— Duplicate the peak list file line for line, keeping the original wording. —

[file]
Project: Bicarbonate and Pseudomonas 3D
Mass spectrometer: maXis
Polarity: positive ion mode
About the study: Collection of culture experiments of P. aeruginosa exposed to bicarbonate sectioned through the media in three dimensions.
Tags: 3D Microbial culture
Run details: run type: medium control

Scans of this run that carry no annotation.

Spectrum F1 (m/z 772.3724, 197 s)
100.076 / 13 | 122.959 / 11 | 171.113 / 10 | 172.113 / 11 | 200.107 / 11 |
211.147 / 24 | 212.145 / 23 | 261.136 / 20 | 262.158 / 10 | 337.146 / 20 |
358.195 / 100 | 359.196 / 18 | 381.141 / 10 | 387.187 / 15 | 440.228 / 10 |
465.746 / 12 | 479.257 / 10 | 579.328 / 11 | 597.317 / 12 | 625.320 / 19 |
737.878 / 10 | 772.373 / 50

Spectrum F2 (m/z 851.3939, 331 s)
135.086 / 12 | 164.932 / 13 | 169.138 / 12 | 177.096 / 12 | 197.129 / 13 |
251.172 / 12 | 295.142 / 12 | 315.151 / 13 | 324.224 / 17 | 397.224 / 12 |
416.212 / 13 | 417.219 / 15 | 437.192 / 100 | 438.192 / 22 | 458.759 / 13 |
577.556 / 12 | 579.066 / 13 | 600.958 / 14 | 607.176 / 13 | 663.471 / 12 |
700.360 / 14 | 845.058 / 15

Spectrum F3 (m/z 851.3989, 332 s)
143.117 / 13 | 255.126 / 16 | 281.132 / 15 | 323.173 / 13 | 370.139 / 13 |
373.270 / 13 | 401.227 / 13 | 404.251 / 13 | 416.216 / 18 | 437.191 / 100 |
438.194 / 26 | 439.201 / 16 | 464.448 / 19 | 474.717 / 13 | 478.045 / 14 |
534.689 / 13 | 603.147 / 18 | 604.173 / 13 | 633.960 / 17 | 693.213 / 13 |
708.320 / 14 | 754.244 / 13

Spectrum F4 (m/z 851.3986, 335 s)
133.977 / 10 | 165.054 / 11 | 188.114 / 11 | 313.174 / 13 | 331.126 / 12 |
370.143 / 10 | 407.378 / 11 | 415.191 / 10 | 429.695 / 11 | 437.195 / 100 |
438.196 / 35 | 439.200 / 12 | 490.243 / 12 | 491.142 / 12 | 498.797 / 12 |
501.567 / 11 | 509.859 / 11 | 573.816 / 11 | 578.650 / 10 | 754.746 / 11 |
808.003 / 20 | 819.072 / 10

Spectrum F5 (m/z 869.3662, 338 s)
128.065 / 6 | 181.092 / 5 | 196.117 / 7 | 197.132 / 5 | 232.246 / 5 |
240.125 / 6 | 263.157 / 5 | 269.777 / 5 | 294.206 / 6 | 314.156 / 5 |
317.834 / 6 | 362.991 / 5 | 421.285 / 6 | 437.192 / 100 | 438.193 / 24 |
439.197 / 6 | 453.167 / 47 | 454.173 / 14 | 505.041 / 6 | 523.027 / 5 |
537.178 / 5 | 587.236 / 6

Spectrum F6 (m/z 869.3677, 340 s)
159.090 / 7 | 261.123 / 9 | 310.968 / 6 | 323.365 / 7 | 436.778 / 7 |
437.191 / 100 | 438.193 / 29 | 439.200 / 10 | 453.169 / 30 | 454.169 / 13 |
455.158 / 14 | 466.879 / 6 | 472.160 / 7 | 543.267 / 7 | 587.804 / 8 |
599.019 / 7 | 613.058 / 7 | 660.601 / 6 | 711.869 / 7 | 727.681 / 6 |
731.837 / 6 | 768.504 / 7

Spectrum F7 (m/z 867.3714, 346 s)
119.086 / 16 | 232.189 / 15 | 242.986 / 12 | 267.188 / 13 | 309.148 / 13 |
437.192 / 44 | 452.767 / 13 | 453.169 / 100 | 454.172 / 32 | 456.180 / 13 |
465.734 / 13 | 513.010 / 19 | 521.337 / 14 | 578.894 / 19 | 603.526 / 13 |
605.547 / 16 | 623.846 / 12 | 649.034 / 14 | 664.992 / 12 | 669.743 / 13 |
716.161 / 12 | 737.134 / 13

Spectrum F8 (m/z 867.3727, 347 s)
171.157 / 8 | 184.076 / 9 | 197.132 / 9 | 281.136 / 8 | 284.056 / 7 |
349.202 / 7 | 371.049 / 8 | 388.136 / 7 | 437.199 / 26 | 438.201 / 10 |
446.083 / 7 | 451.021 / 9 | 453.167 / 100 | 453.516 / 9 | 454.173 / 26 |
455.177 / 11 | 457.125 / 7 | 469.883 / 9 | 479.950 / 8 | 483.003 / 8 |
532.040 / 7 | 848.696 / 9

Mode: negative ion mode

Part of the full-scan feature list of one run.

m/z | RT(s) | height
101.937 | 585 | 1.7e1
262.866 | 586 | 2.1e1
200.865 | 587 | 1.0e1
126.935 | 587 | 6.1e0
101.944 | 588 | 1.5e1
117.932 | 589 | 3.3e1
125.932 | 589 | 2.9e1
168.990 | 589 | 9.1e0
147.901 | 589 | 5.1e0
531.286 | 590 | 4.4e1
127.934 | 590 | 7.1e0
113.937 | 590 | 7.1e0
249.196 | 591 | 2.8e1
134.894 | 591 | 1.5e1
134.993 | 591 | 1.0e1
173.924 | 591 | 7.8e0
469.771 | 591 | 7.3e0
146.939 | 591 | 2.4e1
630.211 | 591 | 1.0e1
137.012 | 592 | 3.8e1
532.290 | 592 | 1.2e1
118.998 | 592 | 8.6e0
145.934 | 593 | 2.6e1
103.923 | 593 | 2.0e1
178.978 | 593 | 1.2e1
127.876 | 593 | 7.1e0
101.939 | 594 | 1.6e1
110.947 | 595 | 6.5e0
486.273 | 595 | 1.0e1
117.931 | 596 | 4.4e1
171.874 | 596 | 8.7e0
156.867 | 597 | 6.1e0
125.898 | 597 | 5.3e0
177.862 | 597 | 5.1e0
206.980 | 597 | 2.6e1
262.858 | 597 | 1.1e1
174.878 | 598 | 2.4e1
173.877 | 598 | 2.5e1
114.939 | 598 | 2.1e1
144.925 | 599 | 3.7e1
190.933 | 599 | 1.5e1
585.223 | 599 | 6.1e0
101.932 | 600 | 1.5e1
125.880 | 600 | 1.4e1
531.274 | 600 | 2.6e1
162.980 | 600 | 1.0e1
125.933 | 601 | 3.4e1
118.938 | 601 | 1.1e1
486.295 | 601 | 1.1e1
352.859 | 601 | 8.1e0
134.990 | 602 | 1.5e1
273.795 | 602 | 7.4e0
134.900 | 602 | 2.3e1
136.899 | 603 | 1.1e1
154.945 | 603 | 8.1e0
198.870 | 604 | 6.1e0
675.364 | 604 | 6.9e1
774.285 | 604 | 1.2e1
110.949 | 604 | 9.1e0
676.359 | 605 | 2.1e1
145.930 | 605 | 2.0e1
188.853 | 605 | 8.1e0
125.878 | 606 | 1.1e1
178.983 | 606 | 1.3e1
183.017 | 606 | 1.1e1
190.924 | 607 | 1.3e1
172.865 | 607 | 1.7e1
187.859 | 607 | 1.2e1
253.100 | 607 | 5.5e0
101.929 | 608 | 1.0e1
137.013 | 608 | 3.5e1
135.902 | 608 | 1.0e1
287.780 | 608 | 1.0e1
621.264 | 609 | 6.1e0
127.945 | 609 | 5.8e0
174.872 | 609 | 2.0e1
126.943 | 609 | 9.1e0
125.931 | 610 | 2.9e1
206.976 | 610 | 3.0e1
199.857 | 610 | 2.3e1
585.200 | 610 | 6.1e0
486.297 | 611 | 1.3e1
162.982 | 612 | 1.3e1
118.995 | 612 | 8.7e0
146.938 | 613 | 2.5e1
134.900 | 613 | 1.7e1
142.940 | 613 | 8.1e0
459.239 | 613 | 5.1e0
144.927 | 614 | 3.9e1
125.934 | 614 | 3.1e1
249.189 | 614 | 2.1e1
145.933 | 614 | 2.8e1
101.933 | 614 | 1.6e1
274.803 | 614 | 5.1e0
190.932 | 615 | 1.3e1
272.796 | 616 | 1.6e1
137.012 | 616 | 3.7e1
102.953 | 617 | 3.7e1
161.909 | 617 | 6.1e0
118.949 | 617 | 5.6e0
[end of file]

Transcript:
Project: Bicarbonate and Pseudomonas 3D
Mass spectrometer: maXis
Polarity: positive ion mode
About the study: Collection of culture experiments of P. aeruginosa exposed to bicarbonate sectioned through the media in three dimensions.
Tags: 3D Microbial culture
Run details: run type: medium control

Scans of this run that carry no annotation.

Spectrum F1 (m/z 772.3724, 197 s)
100.076 / 13 | 122.959 / 11 | 171.113 / 10 | 172.113 / 11 | 200.107 / 11 |
211.147 / 24 | 212.145 / 23 | 261.136 / 20 | 262.158 / 10 | 337.146 / 20 |
358.195 / 100 | 359.196 / 18 | 381.141 / 10 | 387.187 / 15 | 440.228 / 10 |
465.746 / 12 | 479.257 / 10 | 579.328 / 11 | 597.317 / 12 | 625.320 / 19 |
737.878 / 10 | 772.373 / 50

Spectrum F2 (m/z 851.3939, 331 s)
135.086 / 12 | 164.932 / 13 | 169.138 / 12 | 177.096 / 12 | 197.129 / 13 |
251.172 / 12 | 295.142 / 12 | 315.151 / 13 | 324.224 / 17 | 397.224 / 12 |
416.212 / 13 | 417.219 / 15 | 437.192 / 100 | 438.192 / 22 | 458.759 / 13 |
577.556 / 12 | 579.066 / 13 | 600.958 / 14 | 607.176 / 13 | 663.471 / 12 |
700.360 / 14 | 845.058 / 15

Spectrum F3 (m/z 851.3989, 332 s)
143.117 / 13 | 255.126 / 16 | 281.132 / 15 | 323.173 / 13 | 370.139 / 13 |
373.270 / 13 | 401.227 / 13 | 404.251 / 13 | 416.216 / 18 | 437.191 / 100 |
438.194 / 26 | 439.201 / 16 | 464.448 / 19 | 474.717 / 13 | 478.045 / 14 |
534.689 / 13 | 603.147 / 18 | 604.173 / 13 | 633.960 / 17 | 693.213 / 13 |
708.320 / 14 | 754.244 / 13

Spectrum F4 (m/z 851.3986, 335 s)
133.977 / 10 | 165.054 / 11 | 188.114 / 11 | 313.174 / 13 | 331.126 / 12 |
370.143 / 10 | 407.378 / 11 | 415.191 / 10 | 429.695 / 11 | 437.195 / 100 |
438.196 / 35 | 439.200 / 12 | 490.243 / 12 | 491.142 / 12 | 498.797 / 12 |
501.567 / 11 | 509.859 / 11 | 573.816 / 11 | 578.650 / 10 | 754.746 / 11 |
808.003 / 20 | 819.072 / 10

Spectrum F5 (m/z 869.3662, 338 s)
128.065 / 6 | 181.092 / 5 | 196.117 / 7 | 197.132 / 5 | 232.246 / 5 |
240.125 / 6 | 263.157 / 5 | 269.777 / 5 | 294.206 / 6 | 314.156 / 5 |
317.834 / 6 | 362.991 / 5 | 421.285 / 6 | 437.192 / 100 | 438.193 / 24 |
439.197 / 6 | 453.167 / 47 | 454.173 / 14 | 505.041 / 6 | 523.027 / 5 |
537.178 / 5 | 587.236 / 6

Spectrum F6 (m/z 869.3677, 340 s)
159.090 / 7 | 261.123 / 9 | 310.968 / 6 | 323.365 / 7 | 436.778 / 7 |
437.191 / 100 | 438.193 / 29 | 439.200 / 10 | 453.169 / 30 | 454.169 / 13 |
455.158 / 14 | 466.879 / 6 | 472.160 / 7 | 543.267 / 7 | 587.804 / 8 |
599.019 / 7 | 613.058 / 7 | 660.601 / 6 | 711.869 / 7 | 727.681 / 6 |
731.837 / 6 | 768.504 / 7

Spectrum F7 (m/z 867.3714, 346 s)
119.086 / 16 | 232.189 / 15 | 242.986 / 12 | 267.188 / 13 | 309.148 / 13 |
437.192 / 44 | 452.767 / 13 | 453.169 / 100 | 454.172 / 32 | 456.180 / 13 |
465.734 / 13 | 513.010 / 19 | 521.337 / 14 | 578.894 / 19 | 603.526 / 13 |
605.547 / 16 | 623.846 / 12 | 649.034 / 14 | 664.992 / 12 | 669.743 / 13 |
716.161 / 12 | 737.134 / 13

Spectrum F8 (m/z 867.3727, 347 s)
171.157 / 8 | 184.076 / 9 | 197.132 / 9 | 281.136 / 8 | 284.056 / 7 |
349.202 / 7 | 371.049 / 8 | 388.136 / 7 | 437.199 / 26 | 438.201 / 10 |
446.083 / 7 | 451.021 / 9 | 453.167 / 100 | 453.516 / 9 | 454.173 / 26 |
455.177 / 11 | 457.125 / 7 | 469.883 / 9 | 479.950 / 8 | 483.003 / 8 |
532.040 / 7 | 848.696 / 9

Mode: negative ion mode

Part of the full-scan feature list of one run.

m/z | RT(s) | height
101.937 | 585 | 1.7e1
262.866 | 586 | 2.1e1
200.865 | 587 | 1.0e1
126.935 | 587 | 6.1e0
101.944 | 588 | 1.5e1
117.932 | 589 | 3.3e1
125.932 | 589 | 2.9e1
168.990 | 589 | 9.1e0
147.901 | 589 | 5.1e0
531.286 | 590 | 4.4e1
127.934 | 590 | 7.1e0
113.937 | 590 | 7.1e0
249.196 | 591 | 2.8e1
134.894 | 591 | 1.5e1
134.993 | 591 | 1.0e1
173.924 | 591 | 7.8e0
469.771 | 591 | 7.3e0
146.939 | 591 | 2.4e1
630.211 | 591 | 1.0e1
137.012 | 592 | 3.8e1
532.290 | 592 | 1.2e1
118.998 | 592 | 8.6e0
145.934 | 593 | 2.6e1
103.923 | 593 | 2.0e1
178.978 | 593 | 1.2e1
127.876 | 593 | 7.1e0
101.939 | 594 | 1.6e1
110.947 | 595 | 6.5e0
486.273 | 595 | 1.0e1
117.931 | 596 | 4.4e1
171.874 | 596 | 8.7e0
156.867 | 597 | 6.1e0
125.898 | 597 | 5.3e0
177.862 | 597 | 5.1e0
206.980 | 597 | 2.6e1
262.858 | 597 | 1.1e1
174.878 | 598 | 2.4e1
173.877 | 598 | 2.5e1
114.939 | 598 | 2.1e1
144.925 | 599 | 3.7e1
190.933 | 599 | 1.5e1
585.223 | 599 | 6.1e0
101.932 | 600 | 1.5e1
125.880 | 600 | 1.4e1
531.274 | 600 | 2.6e1
162.980 | 600 | 1.0e1
125.933 | 601 | 3.4e1
118.938 | 601 | 1.1e1
486.295 | 601 | 1.1e1
352.859 | 601 | 8.1e0
134.990 | 602 | 1.5e1
273.795 | 602 | 7.4e0
134.900 | 602 | 2.3e1
136.899 | 603 | 1.1e1
154.945 | 603 | 8.1e0
198.870 | 604 | 6.1e0
675.364 | 604 | 6.9e1
774.285 | 604 | 1.2e1
110.949 | 604 | 9.1e0
676.359 | 605 | 2.1e1
145.930 | 605 | 2.0e1
188.853 | 605 | 8.1e0
125.878 | 606 | 1.1e1
178.983 | 606 | 1.3e1
183.017 | 606 | 1.1e1
190.924 | 607 | 1.3e1
172.865 | 607 | 1.7e1
187.859 | 607 | 1.2e1
253.100 | 607 | 5.5e0
101.929 | 608 | 1.0e1
137.013 | 608 | 3.5e1
135.902 | 608 | 1.0e1
287.780 | 608 | 1.0e1
621.264 | 609 | 6.1e0
127.945 | 609 | 5.8e0
174.872 | 609 | 2.0e1
126.943 | 609 | 9.1e0
125.931 | 610 | 2.9e1
206.976 | 610 | 3.0e1
199.857 | 610 | 2.3e1
585.200 | 610 | 6.1e0
486.297 | 611 | 1.3e1
162.982 | 612 | 1.3e1
118.995 | 612 | 8.7e0
146.938 | 613 | 2.5e1
134.900 | 613 | 1.7e1
142.940 | 613 | 8.1e0
459.239 | 613 | 5.1e0
144.927 | 614 | 3.9e1
125.934 | 614 | 3.1e1
249.189 | 614 | 2.1e1
145.933 | 614 | 2.8e1
101.933 | 614 | 1.6e1
274.803 | 614 | 5.1e0
190.932 | 615 | 1.3e1
272.796 | 616 | 1.6e1
137.012 | 616 | 3.7e1
102.953 | 617 | 3.7e1
161.909 | 617 | 6.1e0
118.949 | 617 | 5.6e0